Romain-Octave Pelletier II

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Romain-Octave Pelletier II (sometimes spelled Peltier) (26 August 1904 - 11 January 1968) was a Canadian music critic, music producer, and violinist.[1]

Early life and career[edit]

Born in Saint-Lambert, Quebec, Pelletier was a member of a prominent musical family in Montreal. Named after his grandfather, musician Romain-Octave Pelletier I, he was the son of conductor, composer, and music critic Frédéric Pelletier. His uncles Romain Pelletier and Victor Pelletier were also successful musicians. He had his earliest musical training from the men in his family and was a violin student of Albert Chamberland.

Pelletier initially intended to become a lawyer and accordingly pursued law studies at the Université de Montréal where he earned a Bachelor of Arts in 1924 and a Bachelor of Laws in 1927. While a student he began working as a music critic in 1922 for publications like Le Devoir and La Revue moderne. From 1928-1933 he worked as a notary in Montreal.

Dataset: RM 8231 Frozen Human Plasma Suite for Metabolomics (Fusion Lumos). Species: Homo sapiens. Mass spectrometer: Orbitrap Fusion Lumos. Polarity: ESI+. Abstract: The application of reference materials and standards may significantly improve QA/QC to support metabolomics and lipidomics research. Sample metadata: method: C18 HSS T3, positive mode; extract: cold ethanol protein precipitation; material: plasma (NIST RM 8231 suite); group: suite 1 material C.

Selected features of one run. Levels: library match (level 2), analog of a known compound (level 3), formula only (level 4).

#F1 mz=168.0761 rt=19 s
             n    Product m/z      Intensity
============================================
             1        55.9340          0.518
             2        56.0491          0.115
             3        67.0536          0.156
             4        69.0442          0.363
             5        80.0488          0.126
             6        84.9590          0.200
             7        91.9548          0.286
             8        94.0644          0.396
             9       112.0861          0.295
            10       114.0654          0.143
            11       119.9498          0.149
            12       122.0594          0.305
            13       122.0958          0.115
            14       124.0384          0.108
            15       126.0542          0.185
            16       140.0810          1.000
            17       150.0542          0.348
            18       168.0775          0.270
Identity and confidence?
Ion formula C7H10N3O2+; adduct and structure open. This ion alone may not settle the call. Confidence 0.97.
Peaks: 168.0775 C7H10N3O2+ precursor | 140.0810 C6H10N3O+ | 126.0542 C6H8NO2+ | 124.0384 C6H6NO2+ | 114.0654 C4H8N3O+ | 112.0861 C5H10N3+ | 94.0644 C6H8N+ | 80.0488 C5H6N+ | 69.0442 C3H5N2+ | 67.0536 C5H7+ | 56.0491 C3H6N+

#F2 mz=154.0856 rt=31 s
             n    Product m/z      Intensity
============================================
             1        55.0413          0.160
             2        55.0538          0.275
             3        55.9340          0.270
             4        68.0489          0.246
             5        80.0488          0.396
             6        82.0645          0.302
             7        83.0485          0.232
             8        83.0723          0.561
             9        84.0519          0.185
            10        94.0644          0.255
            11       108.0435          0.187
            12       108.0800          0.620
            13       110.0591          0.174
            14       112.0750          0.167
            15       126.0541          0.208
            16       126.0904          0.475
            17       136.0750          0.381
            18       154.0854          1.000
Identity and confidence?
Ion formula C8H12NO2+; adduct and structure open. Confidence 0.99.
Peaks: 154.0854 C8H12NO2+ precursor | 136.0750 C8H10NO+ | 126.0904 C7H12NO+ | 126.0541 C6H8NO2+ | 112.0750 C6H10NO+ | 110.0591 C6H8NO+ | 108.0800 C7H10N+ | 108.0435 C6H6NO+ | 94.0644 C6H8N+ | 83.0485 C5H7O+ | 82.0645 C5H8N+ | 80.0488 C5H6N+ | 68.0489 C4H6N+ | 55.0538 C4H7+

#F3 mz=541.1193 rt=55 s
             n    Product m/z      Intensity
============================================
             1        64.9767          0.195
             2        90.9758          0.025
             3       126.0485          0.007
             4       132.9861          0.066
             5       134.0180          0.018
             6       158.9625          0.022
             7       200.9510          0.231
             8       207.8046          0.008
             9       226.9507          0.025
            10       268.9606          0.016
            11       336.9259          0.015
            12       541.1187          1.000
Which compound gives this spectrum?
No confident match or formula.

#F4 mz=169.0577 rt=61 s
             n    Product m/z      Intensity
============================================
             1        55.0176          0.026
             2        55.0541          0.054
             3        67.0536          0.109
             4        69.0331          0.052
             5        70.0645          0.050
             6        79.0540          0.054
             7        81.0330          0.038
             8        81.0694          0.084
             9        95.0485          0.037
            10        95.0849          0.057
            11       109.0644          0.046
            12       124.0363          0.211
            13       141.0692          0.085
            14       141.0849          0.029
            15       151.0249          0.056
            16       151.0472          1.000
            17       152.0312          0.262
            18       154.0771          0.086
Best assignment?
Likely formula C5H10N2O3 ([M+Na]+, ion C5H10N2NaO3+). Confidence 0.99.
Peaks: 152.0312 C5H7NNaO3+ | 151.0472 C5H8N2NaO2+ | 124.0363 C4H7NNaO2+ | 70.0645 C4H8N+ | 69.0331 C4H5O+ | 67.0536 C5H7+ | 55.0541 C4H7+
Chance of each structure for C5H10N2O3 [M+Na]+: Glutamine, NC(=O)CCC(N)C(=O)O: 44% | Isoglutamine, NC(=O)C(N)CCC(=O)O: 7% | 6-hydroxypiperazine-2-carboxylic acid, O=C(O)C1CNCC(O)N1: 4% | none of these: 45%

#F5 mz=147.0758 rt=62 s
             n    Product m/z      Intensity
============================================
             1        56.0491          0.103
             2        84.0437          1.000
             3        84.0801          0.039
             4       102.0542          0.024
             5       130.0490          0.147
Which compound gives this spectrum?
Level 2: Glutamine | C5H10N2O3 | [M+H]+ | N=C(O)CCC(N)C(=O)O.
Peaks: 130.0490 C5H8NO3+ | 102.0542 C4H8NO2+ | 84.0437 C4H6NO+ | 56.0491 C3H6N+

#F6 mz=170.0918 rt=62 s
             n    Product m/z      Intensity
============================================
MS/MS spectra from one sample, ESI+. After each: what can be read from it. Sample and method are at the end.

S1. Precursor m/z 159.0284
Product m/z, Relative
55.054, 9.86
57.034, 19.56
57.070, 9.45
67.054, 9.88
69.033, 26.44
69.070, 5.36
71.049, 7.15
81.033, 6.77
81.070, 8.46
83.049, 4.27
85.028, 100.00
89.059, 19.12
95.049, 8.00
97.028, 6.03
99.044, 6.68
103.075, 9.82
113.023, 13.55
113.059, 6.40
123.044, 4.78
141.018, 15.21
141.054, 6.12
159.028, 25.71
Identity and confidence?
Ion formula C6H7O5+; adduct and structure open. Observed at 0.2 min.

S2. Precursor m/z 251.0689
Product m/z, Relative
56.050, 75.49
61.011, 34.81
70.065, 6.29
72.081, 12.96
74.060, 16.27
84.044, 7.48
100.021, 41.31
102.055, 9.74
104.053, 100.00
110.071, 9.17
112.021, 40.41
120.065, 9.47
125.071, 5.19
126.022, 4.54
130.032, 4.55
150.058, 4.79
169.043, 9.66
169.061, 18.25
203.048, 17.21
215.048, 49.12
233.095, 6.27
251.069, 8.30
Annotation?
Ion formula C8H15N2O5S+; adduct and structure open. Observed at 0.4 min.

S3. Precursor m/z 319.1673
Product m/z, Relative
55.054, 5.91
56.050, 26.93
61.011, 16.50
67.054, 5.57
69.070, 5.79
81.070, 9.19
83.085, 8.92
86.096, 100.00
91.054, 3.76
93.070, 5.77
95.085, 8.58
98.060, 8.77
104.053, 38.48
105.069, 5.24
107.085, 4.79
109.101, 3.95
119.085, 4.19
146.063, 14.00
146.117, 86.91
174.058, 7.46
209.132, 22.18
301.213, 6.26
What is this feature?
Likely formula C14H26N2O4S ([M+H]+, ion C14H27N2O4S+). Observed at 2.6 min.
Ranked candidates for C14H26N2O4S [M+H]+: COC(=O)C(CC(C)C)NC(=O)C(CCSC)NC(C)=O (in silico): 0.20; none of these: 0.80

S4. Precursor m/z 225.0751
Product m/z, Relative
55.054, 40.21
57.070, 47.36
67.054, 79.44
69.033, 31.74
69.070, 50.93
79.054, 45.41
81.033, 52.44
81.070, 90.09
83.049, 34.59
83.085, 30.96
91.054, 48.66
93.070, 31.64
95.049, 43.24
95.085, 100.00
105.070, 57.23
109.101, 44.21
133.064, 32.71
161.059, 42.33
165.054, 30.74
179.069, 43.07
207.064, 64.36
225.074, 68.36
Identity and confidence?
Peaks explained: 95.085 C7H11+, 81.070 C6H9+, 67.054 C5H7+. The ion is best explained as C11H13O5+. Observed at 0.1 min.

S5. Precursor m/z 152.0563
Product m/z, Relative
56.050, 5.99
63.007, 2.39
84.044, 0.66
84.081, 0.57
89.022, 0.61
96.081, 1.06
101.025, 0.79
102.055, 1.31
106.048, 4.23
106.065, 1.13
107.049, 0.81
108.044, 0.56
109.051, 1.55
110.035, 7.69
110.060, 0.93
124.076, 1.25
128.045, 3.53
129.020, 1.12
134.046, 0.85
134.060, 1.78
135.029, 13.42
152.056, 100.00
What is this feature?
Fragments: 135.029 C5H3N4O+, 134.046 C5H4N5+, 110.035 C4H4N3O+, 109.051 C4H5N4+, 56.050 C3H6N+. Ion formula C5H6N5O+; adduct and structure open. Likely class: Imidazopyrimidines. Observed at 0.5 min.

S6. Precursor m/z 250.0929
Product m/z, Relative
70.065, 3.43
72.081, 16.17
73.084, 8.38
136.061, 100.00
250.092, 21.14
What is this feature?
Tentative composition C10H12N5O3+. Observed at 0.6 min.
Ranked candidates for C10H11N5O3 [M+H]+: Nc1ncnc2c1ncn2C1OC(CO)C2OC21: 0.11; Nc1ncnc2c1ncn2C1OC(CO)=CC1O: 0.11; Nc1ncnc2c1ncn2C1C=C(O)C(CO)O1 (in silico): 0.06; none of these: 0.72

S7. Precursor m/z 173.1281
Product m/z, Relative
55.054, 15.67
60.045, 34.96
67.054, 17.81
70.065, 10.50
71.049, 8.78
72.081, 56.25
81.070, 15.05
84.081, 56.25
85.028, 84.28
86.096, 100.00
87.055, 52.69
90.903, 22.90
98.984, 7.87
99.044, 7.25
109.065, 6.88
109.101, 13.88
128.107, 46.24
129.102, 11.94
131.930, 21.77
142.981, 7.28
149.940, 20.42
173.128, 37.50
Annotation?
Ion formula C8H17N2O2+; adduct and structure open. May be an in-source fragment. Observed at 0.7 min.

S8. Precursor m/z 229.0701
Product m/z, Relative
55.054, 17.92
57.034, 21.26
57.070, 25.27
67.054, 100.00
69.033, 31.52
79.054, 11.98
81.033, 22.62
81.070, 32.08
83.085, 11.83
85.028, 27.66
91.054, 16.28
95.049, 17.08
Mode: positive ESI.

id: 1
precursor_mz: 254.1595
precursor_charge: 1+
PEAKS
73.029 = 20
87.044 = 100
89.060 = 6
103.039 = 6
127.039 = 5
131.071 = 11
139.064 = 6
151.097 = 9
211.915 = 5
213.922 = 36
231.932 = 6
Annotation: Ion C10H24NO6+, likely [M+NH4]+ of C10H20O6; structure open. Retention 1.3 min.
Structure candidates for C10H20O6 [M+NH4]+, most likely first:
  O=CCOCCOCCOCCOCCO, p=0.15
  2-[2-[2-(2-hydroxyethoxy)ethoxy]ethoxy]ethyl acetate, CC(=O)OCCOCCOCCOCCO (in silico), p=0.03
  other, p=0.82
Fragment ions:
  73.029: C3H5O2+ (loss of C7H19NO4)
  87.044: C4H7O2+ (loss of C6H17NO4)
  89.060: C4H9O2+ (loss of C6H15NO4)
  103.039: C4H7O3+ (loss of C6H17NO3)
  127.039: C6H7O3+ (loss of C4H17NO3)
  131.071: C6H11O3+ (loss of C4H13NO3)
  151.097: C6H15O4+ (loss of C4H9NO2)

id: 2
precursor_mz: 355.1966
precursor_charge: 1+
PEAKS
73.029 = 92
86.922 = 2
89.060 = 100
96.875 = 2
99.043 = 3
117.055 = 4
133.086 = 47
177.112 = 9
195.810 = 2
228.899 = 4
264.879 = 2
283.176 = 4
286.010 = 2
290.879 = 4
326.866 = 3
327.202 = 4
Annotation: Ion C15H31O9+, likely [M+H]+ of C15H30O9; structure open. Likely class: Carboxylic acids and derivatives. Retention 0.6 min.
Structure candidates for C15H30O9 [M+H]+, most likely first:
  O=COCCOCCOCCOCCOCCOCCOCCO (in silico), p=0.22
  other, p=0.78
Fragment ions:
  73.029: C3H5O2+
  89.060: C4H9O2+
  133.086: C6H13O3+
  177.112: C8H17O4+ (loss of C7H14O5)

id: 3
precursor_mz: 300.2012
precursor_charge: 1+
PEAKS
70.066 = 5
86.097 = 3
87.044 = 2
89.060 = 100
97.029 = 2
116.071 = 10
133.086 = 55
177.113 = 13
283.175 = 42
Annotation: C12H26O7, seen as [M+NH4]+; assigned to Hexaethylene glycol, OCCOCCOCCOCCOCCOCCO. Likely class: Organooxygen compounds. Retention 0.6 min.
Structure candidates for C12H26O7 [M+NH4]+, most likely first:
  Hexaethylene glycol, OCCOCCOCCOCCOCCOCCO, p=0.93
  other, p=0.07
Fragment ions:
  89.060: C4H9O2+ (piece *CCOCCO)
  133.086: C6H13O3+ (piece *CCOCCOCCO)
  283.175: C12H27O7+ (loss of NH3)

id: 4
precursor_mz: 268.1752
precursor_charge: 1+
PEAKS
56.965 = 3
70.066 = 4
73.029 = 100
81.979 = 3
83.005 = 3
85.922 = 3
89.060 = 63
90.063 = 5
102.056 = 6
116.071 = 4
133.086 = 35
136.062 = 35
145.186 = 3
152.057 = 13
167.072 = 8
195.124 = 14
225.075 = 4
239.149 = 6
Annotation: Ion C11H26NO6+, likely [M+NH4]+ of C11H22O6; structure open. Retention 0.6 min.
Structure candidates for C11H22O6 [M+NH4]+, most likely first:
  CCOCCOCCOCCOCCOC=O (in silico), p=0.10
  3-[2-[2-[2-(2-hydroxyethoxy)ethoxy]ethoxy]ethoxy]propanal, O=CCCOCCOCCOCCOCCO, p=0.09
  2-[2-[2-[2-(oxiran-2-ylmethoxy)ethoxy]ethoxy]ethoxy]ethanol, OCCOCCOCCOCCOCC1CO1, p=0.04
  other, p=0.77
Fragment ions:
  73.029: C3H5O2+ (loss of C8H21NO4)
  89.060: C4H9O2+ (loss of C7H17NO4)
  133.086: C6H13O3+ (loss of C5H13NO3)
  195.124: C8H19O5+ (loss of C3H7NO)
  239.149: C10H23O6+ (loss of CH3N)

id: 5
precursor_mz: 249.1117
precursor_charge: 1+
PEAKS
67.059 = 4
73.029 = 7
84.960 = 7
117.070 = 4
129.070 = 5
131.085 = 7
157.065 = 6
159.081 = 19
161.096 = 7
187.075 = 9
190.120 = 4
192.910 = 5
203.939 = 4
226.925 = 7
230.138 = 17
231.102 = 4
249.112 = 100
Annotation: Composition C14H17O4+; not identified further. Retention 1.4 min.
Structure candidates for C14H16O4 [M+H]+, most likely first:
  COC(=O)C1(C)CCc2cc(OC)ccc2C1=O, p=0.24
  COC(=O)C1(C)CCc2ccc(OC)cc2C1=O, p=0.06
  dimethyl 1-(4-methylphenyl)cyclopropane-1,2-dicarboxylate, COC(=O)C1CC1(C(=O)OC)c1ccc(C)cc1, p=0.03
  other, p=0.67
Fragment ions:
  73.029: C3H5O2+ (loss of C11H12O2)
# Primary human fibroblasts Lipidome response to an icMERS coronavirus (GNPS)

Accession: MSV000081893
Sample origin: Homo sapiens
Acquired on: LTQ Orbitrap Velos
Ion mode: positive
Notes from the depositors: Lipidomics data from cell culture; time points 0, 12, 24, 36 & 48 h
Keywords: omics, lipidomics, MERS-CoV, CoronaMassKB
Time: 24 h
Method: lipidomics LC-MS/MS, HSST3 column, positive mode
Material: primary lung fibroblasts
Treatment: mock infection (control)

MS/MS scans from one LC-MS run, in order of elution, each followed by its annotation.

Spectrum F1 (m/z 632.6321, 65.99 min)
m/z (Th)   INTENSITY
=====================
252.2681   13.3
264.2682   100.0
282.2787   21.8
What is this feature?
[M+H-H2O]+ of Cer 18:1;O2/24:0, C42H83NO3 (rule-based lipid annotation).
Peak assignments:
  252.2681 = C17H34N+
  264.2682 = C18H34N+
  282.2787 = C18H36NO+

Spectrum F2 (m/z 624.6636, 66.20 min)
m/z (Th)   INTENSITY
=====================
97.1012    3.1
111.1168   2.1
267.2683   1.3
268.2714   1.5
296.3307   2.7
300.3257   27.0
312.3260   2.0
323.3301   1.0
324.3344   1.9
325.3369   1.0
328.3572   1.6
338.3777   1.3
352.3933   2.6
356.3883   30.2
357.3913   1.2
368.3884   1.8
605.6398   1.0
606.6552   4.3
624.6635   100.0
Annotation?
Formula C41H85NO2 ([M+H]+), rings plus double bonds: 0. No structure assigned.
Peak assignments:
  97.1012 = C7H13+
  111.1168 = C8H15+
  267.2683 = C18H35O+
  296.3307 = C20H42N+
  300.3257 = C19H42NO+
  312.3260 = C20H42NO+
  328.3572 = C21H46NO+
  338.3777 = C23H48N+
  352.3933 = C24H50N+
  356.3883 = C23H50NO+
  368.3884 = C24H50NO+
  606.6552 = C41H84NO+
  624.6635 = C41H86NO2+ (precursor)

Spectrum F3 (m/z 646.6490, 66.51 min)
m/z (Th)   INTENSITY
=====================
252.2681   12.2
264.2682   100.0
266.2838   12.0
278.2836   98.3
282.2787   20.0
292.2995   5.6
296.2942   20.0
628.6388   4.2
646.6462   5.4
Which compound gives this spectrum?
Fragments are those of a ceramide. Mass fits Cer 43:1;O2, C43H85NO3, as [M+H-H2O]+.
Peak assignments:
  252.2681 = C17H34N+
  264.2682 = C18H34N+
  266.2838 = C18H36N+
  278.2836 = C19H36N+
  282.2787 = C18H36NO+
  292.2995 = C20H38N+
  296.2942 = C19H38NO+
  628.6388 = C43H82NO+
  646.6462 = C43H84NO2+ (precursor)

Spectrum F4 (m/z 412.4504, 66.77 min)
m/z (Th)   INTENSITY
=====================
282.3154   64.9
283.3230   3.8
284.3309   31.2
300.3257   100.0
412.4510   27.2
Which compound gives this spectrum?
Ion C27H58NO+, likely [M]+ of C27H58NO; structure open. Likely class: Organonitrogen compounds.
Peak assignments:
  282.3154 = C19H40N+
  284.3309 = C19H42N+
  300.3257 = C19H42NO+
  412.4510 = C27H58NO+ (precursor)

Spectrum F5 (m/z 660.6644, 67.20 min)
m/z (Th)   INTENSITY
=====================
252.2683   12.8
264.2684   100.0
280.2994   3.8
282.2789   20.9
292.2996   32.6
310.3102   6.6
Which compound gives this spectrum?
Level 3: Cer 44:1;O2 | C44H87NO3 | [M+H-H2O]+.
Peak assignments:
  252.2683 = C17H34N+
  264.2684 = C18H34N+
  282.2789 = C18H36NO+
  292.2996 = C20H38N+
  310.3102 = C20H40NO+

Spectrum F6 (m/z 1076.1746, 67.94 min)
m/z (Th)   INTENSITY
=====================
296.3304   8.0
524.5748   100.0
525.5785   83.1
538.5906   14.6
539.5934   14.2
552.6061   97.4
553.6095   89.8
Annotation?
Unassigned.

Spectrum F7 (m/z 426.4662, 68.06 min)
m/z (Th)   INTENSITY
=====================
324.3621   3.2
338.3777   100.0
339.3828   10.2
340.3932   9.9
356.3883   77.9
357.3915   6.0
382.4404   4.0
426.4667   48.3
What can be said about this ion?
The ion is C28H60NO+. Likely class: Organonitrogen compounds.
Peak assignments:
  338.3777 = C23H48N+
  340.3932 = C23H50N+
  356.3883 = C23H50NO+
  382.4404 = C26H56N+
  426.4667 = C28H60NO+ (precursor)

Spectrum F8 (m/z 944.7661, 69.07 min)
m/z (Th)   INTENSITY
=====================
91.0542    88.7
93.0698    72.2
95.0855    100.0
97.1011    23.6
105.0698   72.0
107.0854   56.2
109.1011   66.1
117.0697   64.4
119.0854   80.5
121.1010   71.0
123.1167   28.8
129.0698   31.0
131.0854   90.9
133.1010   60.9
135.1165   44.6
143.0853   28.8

In 1933 Pelletier began working for the Canadian Radio Broadcasting Commission as a host and commentator for the Canadian national broadcasts of the Metropolitan Opera and the New York Philharmonic. In 1939 he joined the staff of the Canadian Broadcasting Corporation in Montreal as a radio producer where he also served as the assistant record librarian from 1941-1944. He continued to work as a producer for the CBC through 1964 where he was responsible for many programs, including Festivals du Mercredi and The Little Symphonies.